Steve Fretzin  [23:39]

Yeah, very good. Let’s go to Gary. Yeah.


Gary Johnson  [23:43]

That is to look at your referral sources and understand what is the benefit that you offer to them? And the reason why they’ve been referring you business for so long, remind them of that and say, who else in your firm? Can I also be of benefit to? Because you’re reminding them? Oh, yeah, that’s what I got out of this relationship. And oh, this other person would really be beneficial to that as well. So it’s just a communication of benefits.


Steve Fretzin  [24:11]

Yeah. Well said, and we’ve only you guys, we’ve only got about five minutes left. And I have one final question. I’m making an executive decision on which it is because there’s two or three that I have written down here. One of the things I think we heard recently that a large pop and maybe we all know this, it’s obvious maybe not but that a large population of the of lawyers are introverts, and that networking and other business development activities, don’t come second nature, and it’s more challenging. In fact, I saw a friend of mine take a picture of herself in a bathroom, who Saj I think it was, took a picture of herself in a bathroom saying this is what I do at a networking event. I’m hiding out and she’s the most wonderful person I know. And I felt for her but that’s you know, sometimes we got to escape for a few minutes. But you know, for introverts and even for extroverts, I mean, how are we getting our minds and our activities wrapped? around business development so that we can make it work for us versus it being just some scary, nasty, gnarly beast that we avoid. Sackler you want to go.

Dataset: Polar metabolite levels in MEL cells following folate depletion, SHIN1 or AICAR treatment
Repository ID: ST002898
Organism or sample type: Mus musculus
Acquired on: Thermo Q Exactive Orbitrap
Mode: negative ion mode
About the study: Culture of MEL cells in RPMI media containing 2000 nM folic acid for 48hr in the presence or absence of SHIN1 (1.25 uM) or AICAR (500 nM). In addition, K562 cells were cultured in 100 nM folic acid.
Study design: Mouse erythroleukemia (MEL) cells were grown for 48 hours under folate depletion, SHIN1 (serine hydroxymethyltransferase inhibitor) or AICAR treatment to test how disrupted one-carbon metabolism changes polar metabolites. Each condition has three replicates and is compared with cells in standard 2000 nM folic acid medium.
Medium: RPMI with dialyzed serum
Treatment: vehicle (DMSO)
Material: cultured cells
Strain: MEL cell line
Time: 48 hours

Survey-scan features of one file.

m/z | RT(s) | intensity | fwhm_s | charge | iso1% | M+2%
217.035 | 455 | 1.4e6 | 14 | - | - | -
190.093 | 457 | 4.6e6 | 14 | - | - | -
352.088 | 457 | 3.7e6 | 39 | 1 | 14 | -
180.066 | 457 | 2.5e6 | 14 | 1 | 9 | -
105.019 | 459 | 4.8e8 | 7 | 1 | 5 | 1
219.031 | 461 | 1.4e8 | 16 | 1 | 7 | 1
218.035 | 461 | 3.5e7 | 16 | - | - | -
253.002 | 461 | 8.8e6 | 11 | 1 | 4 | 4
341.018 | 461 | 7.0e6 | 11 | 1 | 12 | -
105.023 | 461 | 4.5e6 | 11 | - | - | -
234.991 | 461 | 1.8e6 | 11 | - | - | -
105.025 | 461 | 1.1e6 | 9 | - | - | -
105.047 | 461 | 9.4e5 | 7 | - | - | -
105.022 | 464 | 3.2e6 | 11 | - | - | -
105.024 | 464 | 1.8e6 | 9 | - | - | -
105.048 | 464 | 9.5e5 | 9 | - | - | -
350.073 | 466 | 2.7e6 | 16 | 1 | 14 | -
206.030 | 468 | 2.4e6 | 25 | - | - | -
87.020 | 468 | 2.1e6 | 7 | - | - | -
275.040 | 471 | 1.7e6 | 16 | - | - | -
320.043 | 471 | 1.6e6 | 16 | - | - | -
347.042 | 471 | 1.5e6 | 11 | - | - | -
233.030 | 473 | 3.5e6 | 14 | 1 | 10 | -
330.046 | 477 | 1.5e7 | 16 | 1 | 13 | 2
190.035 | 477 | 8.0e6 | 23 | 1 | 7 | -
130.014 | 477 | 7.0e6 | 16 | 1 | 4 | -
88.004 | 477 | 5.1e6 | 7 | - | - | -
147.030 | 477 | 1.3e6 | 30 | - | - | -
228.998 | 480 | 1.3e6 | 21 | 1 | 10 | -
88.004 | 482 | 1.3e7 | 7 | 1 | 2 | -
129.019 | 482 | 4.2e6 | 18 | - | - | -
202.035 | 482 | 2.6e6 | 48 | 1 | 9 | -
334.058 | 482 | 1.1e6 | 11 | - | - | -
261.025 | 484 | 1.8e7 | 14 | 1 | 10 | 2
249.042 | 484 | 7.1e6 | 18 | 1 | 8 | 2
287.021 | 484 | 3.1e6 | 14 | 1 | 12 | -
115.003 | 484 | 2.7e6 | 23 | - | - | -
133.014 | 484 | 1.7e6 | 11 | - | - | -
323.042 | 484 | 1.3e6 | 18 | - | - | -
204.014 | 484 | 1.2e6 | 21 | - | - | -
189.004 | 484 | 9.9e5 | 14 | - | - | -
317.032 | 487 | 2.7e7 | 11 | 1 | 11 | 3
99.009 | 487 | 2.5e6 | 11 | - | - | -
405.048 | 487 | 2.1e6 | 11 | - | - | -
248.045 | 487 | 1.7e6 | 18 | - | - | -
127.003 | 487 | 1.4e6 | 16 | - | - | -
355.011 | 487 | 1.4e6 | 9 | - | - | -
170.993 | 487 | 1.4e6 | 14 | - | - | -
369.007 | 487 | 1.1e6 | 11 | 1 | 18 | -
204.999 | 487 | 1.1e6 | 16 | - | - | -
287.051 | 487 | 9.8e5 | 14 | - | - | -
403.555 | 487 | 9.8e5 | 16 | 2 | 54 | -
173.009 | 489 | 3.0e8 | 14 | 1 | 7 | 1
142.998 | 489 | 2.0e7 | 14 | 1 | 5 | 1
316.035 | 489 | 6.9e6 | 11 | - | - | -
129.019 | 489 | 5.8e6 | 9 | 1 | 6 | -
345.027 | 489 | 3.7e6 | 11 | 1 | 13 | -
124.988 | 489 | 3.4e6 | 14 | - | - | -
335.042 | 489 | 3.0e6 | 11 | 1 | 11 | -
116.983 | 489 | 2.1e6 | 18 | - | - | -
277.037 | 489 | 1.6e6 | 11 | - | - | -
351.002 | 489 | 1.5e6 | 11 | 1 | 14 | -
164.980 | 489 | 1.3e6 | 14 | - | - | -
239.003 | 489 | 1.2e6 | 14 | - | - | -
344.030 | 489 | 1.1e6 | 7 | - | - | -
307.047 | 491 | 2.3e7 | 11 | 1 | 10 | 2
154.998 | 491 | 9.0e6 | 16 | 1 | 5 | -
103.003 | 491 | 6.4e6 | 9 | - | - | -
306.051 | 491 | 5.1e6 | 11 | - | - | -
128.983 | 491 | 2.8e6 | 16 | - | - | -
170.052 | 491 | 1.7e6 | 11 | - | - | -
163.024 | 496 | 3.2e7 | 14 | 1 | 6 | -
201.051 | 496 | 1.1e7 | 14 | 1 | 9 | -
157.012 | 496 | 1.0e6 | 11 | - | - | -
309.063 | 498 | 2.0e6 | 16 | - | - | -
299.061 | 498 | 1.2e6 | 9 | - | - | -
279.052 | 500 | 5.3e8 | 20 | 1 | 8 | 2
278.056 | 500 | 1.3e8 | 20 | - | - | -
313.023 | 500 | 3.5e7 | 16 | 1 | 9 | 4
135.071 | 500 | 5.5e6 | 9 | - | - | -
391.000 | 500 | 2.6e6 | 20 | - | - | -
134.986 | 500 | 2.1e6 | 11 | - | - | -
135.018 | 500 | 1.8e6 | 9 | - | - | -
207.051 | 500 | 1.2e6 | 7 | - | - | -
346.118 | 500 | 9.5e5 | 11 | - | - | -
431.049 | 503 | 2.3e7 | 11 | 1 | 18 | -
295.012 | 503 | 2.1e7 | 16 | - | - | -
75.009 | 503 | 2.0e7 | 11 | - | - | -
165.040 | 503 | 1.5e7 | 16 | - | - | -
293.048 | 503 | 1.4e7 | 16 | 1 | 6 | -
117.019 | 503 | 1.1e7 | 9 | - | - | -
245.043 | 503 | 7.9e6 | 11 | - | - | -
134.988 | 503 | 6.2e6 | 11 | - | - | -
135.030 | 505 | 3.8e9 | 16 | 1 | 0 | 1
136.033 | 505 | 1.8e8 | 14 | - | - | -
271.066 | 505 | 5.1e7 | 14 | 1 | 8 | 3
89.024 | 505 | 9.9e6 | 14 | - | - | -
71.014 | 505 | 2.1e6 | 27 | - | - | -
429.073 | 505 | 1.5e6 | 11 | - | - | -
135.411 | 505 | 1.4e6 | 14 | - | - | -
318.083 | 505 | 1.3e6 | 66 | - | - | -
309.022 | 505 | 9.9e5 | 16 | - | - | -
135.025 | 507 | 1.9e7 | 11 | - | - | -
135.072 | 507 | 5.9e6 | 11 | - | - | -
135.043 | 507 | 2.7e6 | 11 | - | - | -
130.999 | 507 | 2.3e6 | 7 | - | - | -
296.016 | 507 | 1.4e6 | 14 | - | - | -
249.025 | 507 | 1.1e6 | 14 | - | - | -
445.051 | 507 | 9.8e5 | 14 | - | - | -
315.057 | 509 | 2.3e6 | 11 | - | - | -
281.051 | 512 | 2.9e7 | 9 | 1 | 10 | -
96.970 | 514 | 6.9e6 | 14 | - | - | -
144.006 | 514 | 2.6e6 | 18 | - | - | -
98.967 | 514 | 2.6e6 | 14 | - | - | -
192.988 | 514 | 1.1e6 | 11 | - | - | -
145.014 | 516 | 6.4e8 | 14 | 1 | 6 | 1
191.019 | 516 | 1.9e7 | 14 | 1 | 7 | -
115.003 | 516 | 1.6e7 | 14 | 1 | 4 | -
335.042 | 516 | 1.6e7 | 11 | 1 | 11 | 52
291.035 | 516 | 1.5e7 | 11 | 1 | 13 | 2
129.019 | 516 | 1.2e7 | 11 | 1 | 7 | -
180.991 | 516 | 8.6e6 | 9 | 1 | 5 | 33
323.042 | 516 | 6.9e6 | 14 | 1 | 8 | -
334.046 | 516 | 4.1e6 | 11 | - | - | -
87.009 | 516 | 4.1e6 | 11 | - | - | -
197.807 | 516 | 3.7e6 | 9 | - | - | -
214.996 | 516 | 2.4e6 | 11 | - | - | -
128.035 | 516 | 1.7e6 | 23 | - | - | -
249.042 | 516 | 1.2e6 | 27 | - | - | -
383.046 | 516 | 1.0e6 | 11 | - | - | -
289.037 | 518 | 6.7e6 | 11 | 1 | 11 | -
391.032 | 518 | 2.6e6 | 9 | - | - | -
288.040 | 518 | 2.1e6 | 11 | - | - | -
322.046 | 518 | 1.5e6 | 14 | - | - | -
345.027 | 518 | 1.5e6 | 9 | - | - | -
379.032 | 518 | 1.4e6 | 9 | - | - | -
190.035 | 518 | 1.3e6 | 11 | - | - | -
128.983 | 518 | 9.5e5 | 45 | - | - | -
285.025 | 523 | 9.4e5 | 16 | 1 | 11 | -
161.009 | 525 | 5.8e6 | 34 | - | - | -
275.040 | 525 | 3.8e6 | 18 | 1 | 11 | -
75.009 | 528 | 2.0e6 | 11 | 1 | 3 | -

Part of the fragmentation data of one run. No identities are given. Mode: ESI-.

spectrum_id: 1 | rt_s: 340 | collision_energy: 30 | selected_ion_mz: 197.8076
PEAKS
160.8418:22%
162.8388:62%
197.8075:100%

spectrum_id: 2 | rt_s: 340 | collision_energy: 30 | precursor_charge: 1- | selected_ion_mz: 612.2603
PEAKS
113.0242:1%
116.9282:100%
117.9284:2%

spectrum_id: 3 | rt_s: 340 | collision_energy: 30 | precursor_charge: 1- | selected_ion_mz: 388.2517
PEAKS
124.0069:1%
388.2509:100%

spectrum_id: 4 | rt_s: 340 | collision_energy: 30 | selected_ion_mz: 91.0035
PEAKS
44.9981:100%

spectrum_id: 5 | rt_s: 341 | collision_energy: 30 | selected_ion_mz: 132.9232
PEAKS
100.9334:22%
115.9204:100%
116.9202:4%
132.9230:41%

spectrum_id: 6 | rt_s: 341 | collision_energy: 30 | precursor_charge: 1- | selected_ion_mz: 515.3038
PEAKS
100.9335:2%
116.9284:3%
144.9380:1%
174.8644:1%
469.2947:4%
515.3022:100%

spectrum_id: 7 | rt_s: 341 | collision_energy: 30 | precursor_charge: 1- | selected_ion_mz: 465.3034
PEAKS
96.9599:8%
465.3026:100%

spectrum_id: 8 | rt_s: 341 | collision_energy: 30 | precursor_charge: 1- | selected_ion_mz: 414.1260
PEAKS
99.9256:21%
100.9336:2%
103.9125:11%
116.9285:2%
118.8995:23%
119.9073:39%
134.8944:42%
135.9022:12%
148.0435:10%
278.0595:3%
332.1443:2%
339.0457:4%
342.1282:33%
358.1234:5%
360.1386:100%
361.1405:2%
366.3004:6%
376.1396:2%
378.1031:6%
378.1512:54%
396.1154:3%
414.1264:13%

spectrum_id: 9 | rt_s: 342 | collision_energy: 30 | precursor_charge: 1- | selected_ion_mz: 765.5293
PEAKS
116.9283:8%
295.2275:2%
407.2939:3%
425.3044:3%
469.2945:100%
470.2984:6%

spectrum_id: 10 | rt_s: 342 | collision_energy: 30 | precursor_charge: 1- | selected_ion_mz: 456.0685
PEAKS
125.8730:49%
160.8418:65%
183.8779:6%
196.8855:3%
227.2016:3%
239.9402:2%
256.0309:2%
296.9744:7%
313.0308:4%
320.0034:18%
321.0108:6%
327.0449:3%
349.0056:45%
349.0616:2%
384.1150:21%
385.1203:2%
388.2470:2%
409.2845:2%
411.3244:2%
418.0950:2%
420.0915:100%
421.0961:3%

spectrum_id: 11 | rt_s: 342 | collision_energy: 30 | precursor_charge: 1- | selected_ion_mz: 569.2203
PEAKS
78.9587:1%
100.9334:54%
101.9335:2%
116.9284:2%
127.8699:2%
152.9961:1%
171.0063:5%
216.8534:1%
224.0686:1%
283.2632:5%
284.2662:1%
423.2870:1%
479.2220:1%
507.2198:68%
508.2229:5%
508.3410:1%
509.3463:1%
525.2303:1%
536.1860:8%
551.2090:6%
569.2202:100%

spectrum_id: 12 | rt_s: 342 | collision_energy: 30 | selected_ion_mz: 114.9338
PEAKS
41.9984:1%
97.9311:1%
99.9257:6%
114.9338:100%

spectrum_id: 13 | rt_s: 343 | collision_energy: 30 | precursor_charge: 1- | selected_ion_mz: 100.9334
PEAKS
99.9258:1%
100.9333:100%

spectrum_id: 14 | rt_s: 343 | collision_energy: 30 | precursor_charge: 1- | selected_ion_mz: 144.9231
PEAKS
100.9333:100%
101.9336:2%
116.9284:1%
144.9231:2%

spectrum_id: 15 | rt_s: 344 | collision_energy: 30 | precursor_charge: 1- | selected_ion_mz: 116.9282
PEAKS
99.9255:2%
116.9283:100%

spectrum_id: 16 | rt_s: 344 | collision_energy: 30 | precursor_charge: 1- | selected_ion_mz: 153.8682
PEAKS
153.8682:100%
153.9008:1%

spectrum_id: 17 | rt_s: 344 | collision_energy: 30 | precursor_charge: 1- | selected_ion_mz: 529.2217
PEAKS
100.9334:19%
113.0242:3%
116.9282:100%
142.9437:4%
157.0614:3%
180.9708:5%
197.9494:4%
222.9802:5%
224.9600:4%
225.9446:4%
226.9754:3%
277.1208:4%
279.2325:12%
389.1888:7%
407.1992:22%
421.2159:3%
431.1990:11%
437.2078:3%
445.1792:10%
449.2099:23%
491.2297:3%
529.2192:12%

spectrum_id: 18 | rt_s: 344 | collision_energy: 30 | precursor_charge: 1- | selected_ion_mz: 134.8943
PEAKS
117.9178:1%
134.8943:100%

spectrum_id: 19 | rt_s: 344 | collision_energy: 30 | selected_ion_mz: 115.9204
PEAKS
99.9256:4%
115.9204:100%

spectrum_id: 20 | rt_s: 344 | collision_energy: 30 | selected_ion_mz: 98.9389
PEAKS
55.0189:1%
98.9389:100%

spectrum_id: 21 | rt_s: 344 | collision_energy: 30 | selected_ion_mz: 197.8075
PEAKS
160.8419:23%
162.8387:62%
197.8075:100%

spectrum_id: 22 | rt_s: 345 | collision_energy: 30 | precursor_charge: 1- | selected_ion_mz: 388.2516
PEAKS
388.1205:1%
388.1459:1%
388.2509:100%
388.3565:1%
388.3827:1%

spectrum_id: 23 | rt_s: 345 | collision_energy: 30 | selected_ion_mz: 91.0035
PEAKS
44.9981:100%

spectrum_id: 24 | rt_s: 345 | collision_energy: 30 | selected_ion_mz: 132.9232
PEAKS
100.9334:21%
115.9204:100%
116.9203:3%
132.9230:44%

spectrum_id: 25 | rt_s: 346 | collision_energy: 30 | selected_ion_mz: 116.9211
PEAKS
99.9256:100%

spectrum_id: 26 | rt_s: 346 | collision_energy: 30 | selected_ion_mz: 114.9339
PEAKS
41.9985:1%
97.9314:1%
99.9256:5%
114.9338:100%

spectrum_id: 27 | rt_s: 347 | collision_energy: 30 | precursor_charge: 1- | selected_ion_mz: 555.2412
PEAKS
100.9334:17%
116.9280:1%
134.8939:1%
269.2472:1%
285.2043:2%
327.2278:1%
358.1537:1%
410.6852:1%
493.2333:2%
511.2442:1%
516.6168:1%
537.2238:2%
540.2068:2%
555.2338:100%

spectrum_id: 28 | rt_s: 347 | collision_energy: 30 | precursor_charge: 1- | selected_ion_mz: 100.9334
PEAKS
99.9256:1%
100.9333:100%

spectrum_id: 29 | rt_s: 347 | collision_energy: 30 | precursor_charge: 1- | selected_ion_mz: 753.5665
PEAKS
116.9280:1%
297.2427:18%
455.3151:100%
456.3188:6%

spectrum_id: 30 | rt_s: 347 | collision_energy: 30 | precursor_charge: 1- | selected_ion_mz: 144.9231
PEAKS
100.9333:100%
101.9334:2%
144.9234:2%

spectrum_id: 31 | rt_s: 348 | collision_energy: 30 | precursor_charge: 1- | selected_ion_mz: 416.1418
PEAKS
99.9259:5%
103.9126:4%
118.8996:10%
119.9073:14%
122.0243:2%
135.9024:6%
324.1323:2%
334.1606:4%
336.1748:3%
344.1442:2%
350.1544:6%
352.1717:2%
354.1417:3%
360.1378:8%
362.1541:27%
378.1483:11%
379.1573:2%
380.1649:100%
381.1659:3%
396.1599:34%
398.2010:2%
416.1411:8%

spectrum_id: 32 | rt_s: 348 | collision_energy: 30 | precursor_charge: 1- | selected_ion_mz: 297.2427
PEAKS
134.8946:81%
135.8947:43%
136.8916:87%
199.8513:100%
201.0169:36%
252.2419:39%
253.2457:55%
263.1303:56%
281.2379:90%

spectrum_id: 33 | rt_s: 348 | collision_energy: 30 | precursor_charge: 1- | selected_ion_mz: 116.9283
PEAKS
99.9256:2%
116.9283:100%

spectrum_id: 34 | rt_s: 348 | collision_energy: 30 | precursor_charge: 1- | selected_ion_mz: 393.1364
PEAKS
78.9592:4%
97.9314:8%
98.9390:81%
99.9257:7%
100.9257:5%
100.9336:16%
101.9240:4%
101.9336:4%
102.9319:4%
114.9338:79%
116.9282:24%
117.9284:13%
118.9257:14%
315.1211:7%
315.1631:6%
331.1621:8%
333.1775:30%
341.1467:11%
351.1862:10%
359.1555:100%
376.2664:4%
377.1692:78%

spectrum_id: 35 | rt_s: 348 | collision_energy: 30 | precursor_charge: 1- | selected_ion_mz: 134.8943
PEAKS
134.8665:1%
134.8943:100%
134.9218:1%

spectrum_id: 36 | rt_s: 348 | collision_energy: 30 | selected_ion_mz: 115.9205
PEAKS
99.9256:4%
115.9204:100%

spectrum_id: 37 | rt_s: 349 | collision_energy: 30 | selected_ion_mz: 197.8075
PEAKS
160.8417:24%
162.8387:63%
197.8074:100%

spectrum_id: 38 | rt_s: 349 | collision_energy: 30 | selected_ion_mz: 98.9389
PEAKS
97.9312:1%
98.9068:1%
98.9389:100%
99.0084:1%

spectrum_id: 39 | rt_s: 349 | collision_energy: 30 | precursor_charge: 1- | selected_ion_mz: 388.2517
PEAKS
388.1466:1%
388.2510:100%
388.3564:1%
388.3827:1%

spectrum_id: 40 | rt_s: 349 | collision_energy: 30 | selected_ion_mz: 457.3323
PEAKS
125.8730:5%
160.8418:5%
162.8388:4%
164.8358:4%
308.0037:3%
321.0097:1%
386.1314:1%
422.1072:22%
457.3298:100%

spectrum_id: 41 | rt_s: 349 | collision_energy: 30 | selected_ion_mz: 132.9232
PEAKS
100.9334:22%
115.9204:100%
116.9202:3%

Steve Seckler  [25:11]